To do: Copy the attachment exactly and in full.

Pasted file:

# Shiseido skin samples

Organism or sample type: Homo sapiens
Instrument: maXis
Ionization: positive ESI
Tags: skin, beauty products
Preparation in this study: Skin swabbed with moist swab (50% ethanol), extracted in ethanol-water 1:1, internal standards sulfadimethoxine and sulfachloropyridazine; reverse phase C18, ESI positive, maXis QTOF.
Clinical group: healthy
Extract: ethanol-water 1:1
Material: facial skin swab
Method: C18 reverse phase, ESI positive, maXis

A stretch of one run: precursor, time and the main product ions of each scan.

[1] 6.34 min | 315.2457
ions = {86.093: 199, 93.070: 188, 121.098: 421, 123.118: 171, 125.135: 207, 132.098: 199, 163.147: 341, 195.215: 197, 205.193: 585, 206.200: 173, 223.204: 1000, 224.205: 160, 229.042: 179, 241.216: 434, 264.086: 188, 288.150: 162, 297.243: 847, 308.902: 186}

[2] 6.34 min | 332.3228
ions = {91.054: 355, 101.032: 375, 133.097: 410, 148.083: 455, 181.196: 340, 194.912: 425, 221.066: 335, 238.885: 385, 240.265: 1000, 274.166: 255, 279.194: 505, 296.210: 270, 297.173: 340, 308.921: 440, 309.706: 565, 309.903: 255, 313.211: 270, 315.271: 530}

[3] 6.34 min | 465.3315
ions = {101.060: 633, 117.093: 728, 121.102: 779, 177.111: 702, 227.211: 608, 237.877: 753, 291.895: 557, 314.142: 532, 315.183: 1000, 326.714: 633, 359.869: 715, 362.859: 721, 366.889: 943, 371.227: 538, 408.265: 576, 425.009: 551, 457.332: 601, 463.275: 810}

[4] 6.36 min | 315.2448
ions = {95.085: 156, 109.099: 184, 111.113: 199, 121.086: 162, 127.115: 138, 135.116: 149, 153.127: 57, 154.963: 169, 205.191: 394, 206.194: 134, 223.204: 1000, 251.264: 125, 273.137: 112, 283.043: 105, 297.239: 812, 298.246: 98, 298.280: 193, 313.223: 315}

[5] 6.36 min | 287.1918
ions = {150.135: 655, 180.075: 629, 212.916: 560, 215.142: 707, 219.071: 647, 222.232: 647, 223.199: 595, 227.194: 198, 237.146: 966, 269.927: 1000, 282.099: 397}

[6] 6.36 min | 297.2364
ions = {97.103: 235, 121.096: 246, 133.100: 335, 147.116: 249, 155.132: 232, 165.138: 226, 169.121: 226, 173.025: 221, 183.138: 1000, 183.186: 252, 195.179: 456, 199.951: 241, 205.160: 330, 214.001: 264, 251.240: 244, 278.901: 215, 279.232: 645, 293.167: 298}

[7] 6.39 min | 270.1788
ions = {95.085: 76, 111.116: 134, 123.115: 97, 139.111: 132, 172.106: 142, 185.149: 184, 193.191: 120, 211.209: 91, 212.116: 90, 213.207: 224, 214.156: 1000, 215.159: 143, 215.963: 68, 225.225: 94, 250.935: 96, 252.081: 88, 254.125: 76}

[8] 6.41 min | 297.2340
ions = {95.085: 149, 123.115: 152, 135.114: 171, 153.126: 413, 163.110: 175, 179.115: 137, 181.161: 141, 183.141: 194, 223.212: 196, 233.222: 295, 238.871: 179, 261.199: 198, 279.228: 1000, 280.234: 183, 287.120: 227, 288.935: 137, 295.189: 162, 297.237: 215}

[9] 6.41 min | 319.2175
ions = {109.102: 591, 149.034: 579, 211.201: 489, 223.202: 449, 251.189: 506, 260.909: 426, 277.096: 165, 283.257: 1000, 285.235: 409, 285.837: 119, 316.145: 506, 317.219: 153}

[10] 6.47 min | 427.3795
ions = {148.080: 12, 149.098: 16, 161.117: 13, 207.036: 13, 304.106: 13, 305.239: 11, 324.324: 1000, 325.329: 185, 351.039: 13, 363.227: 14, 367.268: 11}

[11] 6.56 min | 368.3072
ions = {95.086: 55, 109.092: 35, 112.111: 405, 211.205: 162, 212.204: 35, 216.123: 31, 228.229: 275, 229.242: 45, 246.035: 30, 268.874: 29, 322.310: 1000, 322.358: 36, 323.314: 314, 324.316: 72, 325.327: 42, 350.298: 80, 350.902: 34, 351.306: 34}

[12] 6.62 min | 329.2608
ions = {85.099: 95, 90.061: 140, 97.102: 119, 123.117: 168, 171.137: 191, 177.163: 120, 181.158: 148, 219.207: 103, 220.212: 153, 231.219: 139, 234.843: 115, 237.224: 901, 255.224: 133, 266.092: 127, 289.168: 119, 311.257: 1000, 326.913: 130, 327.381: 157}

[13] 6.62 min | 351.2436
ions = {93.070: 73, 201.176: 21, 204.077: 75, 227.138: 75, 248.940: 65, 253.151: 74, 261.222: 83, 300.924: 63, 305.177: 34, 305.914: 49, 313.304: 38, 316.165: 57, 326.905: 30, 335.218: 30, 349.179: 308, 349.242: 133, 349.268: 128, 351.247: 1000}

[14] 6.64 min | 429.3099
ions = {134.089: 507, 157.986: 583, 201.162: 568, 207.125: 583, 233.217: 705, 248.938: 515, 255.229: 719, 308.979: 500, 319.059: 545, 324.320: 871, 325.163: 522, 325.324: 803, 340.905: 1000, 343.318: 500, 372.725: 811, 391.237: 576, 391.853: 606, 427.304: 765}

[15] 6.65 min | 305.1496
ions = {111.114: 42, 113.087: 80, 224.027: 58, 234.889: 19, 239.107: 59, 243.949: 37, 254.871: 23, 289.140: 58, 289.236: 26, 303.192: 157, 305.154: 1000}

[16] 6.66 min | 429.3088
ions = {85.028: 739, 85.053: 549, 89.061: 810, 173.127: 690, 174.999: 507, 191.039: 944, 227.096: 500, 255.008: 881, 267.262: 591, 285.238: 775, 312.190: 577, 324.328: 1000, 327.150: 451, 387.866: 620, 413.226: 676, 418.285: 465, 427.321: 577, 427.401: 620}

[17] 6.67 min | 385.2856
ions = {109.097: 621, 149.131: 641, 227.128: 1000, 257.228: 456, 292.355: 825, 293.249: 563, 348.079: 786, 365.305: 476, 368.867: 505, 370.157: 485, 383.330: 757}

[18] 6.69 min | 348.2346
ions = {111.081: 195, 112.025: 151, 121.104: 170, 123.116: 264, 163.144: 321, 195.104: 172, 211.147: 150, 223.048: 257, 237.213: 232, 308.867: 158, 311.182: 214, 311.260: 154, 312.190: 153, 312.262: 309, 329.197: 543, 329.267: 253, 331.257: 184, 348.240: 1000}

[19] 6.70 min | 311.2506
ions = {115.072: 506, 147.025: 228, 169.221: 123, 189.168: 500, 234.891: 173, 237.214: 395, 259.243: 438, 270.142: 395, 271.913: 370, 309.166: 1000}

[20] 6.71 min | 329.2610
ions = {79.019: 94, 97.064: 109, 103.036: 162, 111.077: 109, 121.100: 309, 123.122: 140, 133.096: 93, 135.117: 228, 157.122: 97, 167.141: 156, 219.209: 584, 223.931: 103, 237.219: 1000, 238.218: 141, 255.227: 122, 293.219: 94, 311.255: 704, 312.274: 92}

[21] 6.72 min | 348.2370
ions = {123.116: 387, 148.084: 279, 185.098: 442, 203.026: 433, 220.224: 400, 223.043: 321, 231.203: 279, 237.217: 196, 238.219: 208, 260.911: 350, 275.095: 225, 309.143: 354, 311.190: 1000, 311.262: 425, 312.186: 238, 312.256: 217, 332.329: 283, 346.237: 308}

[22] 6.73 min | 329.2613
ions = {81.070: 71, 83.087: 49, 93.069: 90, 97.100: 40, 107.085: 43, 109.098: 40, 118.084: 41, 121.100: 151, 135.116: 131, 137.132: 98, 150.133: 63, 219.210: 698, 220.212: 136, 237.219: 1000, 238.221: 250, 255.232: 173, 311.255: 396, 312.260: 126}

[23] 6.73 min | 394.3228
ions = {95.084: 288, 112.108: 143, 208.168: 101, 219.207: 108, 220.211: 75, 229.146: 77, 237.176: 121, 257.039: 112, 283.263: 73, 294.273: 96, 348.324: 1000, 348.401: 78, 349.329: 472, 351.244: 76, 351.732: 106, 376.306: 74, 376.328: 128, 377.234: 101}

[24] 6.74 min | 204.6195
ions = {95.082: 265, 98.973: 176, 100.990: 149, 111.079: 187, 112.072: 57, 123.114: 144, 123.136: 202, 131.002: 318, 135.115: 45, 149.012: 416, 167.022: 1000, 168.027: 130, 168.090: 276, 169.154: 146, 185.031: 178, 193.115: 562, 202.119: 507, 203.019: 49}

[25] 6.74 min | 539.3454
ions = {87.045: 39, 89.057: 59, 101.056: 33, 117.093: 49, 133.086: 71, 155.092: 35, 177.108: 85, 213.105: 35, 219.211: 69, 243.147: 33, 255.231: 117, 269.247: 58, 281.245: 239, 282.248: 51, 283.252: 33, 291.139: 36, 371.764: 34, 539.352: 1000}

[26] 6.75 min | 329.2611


# Shiseido skin samples

Organism or sample type: Homo sapiens
Instrument: maXis
Ionization: positive ESI
Tags: skin, beauty products
Preparation in this study: Skin swabbed with moist swab (50% ethanol), extracted in ethanol-water 1:1, internal standards sulfadimethoxine and sulfachloropyridazine; reverse phase C18, ESI positive, maXis QTOF.
Clinical group: healthy
Extract: ethanol-water 1:1
Material: facial skin swab
Method: C18 reverse phase, ESI positive, maXis

A stretch of one run: precursor, time and the main product ions of each scan.

[1] 6.34 min | 315.2457
ions = {86.093: 199, 93.070: 188, 121.098: 421, 123.118: 171, 125.135: 207, 132.098: 199, 163.147: 341, 195.215: 197, 205.193: 585, 206.200: 173, 223.204: 1000, 224.205: 160, 229.042: 179, 241.216: 434, 264.086: 188, 288.150: 162, 297.243: 847, 308.902: 186}

[2] 6.34 min | 332.3228
ions = {91.054: 355, 101.032: 375, 133.097: 410, 148.083: 455, 181.196: 340, 194.912: 425, 221.066: 335, 238.885: 385, 240.265: 1000, 274.166: 255, 279.194: 505, 296.210: 270, 297.173: 340, 308.921: 440, 309.706: 565, 309.903: 255, 313.211: 270, 315.271: 530}

[3] 6.34 min | 465.3315
ions = {101.060: 633, 117.093: 728, 121.102: 779, 177.111: 702, 227.211: 608, 237.877: 753, 291.895: 557, 314.142: 532, 315.183: 1000, 326.714: 633, 359.869: 715, 362.859: 721, 366.889: 943, 371.227: 538, 408.265: 576, 425.009: 551, 457.332: 601, 463.275: 810}

[4] 6.36 min | 315.2448
ions = {95.085: 156, 109.099: 184, 111.113: 199, 121.086: 162, 127.115: 138, 135.116: 149, 153.127: 57, 154.963: 169, 205.191: 394, 206.194: 134, 223.204: 1000, 251.264: 125, 273.137: 112, 283.043: 105, 297.239: 812, 298.246: 98, 298.280: 193, 313.223: 315}

[5] 6.36 min | 287.1918
ions = {150.135: 655, 180.075: 629, 212.916: 560, 215.142: 707, 219.071: 647, 222.232: 647, 223.199: 595, 227.194: 198, 237.146: 966, 269.927: 1000, 282.099: 397}

[6] 6.36 min | 297.2364
ions = {97.103: 235, 121.096: 246, 133.100: 335, 147.116: 249, 155.132: 232, 165.138: 226, 169.121: 226, 173.025: 221, 183.138: 1000, 183.186: 252, 195.179: 456, 199.951: 241, 205.160: 330, 214.001: 264, 251.240: 244, 278.901: 215, 279.232: 645, 293.167: 298}

[7] 6.39 min | 270.1788
ions = {95.085: 76, 111.116: 134, 123.115: 97, 139.111: 132, 172.106: 142, 185.149: 184, 193.191: 120, 211.209: 91, 212.116: 90, 213.207: 224, 214.156: 1000, 215.159: 143, 215.963: 68, 225.225: 94, 250.935: 96, 252.081: 88, 254.125: 76}

[8] 6.41 min | 297.2340
ions = {95.085: 149, 123.115: 152, 135.114: 171, 153.126: 413, 163.110: 175, 179.115: 137, 181.161: 141, 183.141: 194, 223.212: 196, 233.222: 295, 238.871: 179, 261.199: 198, 279.228: 1000, 280.234: 183, 287.120: 227, 288.935: 137, 295.189: 162, 297.237: 215}

[9] 6.41 min | 319.2175
ions = {109.102: 591, 149.034: 579, 211.201: 489, 223.202: 449, 251.189: 506, 260.909: 426, 277.096: 165, 283.257: 1000, 285.235: 409, 285.837: 119, 316.145: 506, 317.219: 153}

[10] 6.47 min | 427.3795
ions = {148.080: 12, 149.098: 16, 161.117: 13, 207.036: 13, 304.106: 13, 305.239: 11, 324.324: 1000, 325.329: 185, 351.039: 13, 363.227: 14, 367.268: 11}

[11] 6.56 min | 368.3072
ions = {95.086: 55, 109.092: 35, 112.111: 405, 211.205: 162, 212.204: 35, 216.123: 31, 228.229: 275, 229.242: 45, 246.035: 30, 268.874: 29, 322.310: 1000, 322.358: 36, 323.314: 314, 324.316: 72, 325.327: 42, 350.298: 80, 350.902: 34, 351.306: 34}

[12] 6.62 min | 329.2608
ions = {85.099: 95, 90.061: 140, 97.102: 119, 123.117: 168, 171.137: 191, 177.163: 120, 181.158: 148, 219.207: 103, 220.212: 153, 231.219: 139, 234.843: 115, 237.224: 901, 255.224: 133, 266.092: 127, 289.168: 119, 311.257: 1000, 326.913: 130, 327.381: 157}

[13] 6.62 min | 351.2436
ions = {93.070: 73, 201.176: 21, 204.077: 75, 227.138: 75, 248.940: 65, 253.151: 74, 261.222: 83, 300.924: 63, 305.177: 34, 305.914: 49, 313.304: 38, 316.165: 57, 326.905: 30, 335.218: 30, 349.179: 308, 349.242: 133, 349.268: 128, 351.247: 1000}

[14] 6.64 min | 429.3099
ions = {134.089: 507, 157.986: 583, 201.162: 568, 207.125: 583, 233.217: 705, 248.938: 515, 255.229: 719, 308.979: 500, 319.059: 545, 324.320: 871, 325.163: 522, 325.324: 803, 340.905: 1000, 343.318: 500, 372.725: 811, 391.237: 576, 391.853: 606, 427.304: 765}

[15] 6.65 min | 305.1496
ions = {111.114: 42, 113.087: 80, 224.027: 58, 234.889: 19, 239.107: 59, 243.949: 37, 254.871: 23, 289.140: 58, 289.236: 26, 303.192: 157, 305.154: 1000}

[16] 6.66 min | 429.3088
ions = {85.028: 739, 85.053: 549, 89.061: 810, 173.127: 690, 174.999: 507, 191.039: 944, 227.096: 500, 255.008: 881, 267.262: 591, 285.238: 775, 312.190: 577, 324.328: 1000, 327.150: 451, 387.866: 620, 413.226: 676, 418.285: 465, 427.321: 577, 427.401: 620}

[17] 6.67 min | 385.2856
ions = {109.097: 621, 149.131: 641, 227.128: 1000, 257.228: 456, 292.355: 825, 293.249: 563, 348.079: 786, 365.305: 476, 368.867: 505, 370.157: 485, 383.330: 757}

[18] 6.69 min | 348.2346
ions = {111.081: 195, 112.025: 151, 121.104: 170, 123.116: 264, 163.144: 321, 195.104: 172, 211.147: 150, 223.048: 257, 237.213: 232, 308.867: 158, 311.182: 214, 311.260: 154, 312.190: 153, 312.262: 309, 329.197: 543, 329.267: 253, 331.257: 184, 348.240: 1000}

[19] 6.70 min | 311.2506
ions = {115.072: 506, 147.025: 228, 169.221: 123, 189.168: 500, 234.891: 173, 237.214: 395, 259.243: 438, 270.142: 395, 271.913: 370, 309.166: 1000}

[20] 6.71 min | 329.2610
ions = {79.019: 94, 97.064: 109, 103.036: 162, 111.077: 109, 121.100: 309, 123.122: 140, 133.096: 93, 135.117: 228, 157.122: 97, 167.141: 156, 219.209: 584, 223.931: 103, 237.219: 1000, 238.218: 141, 255.227: 122, 293.219: 94, 311.255: 704, 312.274: 92}

[21] 6.72 min | 348.2370
ions = {123.116: 387, 148.084: 279, 185.098: 442, 203.026: 433, 220.224: 400, 223.043: 321, 231.203: 279, 237.217: 196, 238.219: 208, 260.911: 350, 275.095: 225, 309.143: 354, 311.190: 1000, 311.262: 425, 312.186: 238, 312.256: 217, 332.329: 283, 346.237: 308}

[22] 6.73 min | 329.2613
ions = {81.070: 71, 83.087: 49, 93.069: 90, 97.100: 40, 107.085: 43, 109.098: 40, 118.084: 41, 121.100: 151, 135.116: 131, 137.132: 98, 150.133: 63, 219.210: 698, 220.212: 136, 237.219: 1000, 238.221: 250, 255.232: 173, 311.255: 396, 312.260: 126}

[23] 6.73 min | 394.3228
ions = {95.084: 288, 112.108: 143, 208.168: 101, 219.207: 108, 220.211: 75, 229.146: 77, 237.176: 121, 257.039: 112, 283.263: 73, 294.273: 96, 348.324: 1000, 348.401: 78, 349.329: 472, 351.244: 76, 351.732: 106, 376.306: 74, 376.328: 128, 377.234: 101}

[24] 6.74 min | 204.6195
ions = {95.082: 265, 98.973: 176, 100.990: 149, 111.079: 187, 112.072: 57, 123.114: 144, 123.136: 202, 131.002: 318, 135.115: 45, 149.012: 416, 167.022: 1000, 168.027: 130, 168.090: 276, 169.154: 146, 185.031: 178, 193.115: 562, 202.119: 507, 203.019: 49}

[25] 6.74 min | 539.3454
ions = {87.045: 39, 89.057: 59, 101.056: 33, 117.093: 49, 133.086: 71, 155.092: 35, 177.108: 85, 213.105: 35, 219.211: 69, 243.147: 33, 255.231: 117, 269.247: 58, 281.245: 239, 282.248: 51, 283.252: 33, 291.139: 36, 371.764: 34, 539.352: 1000}

[26] 6.75 min | 329.2611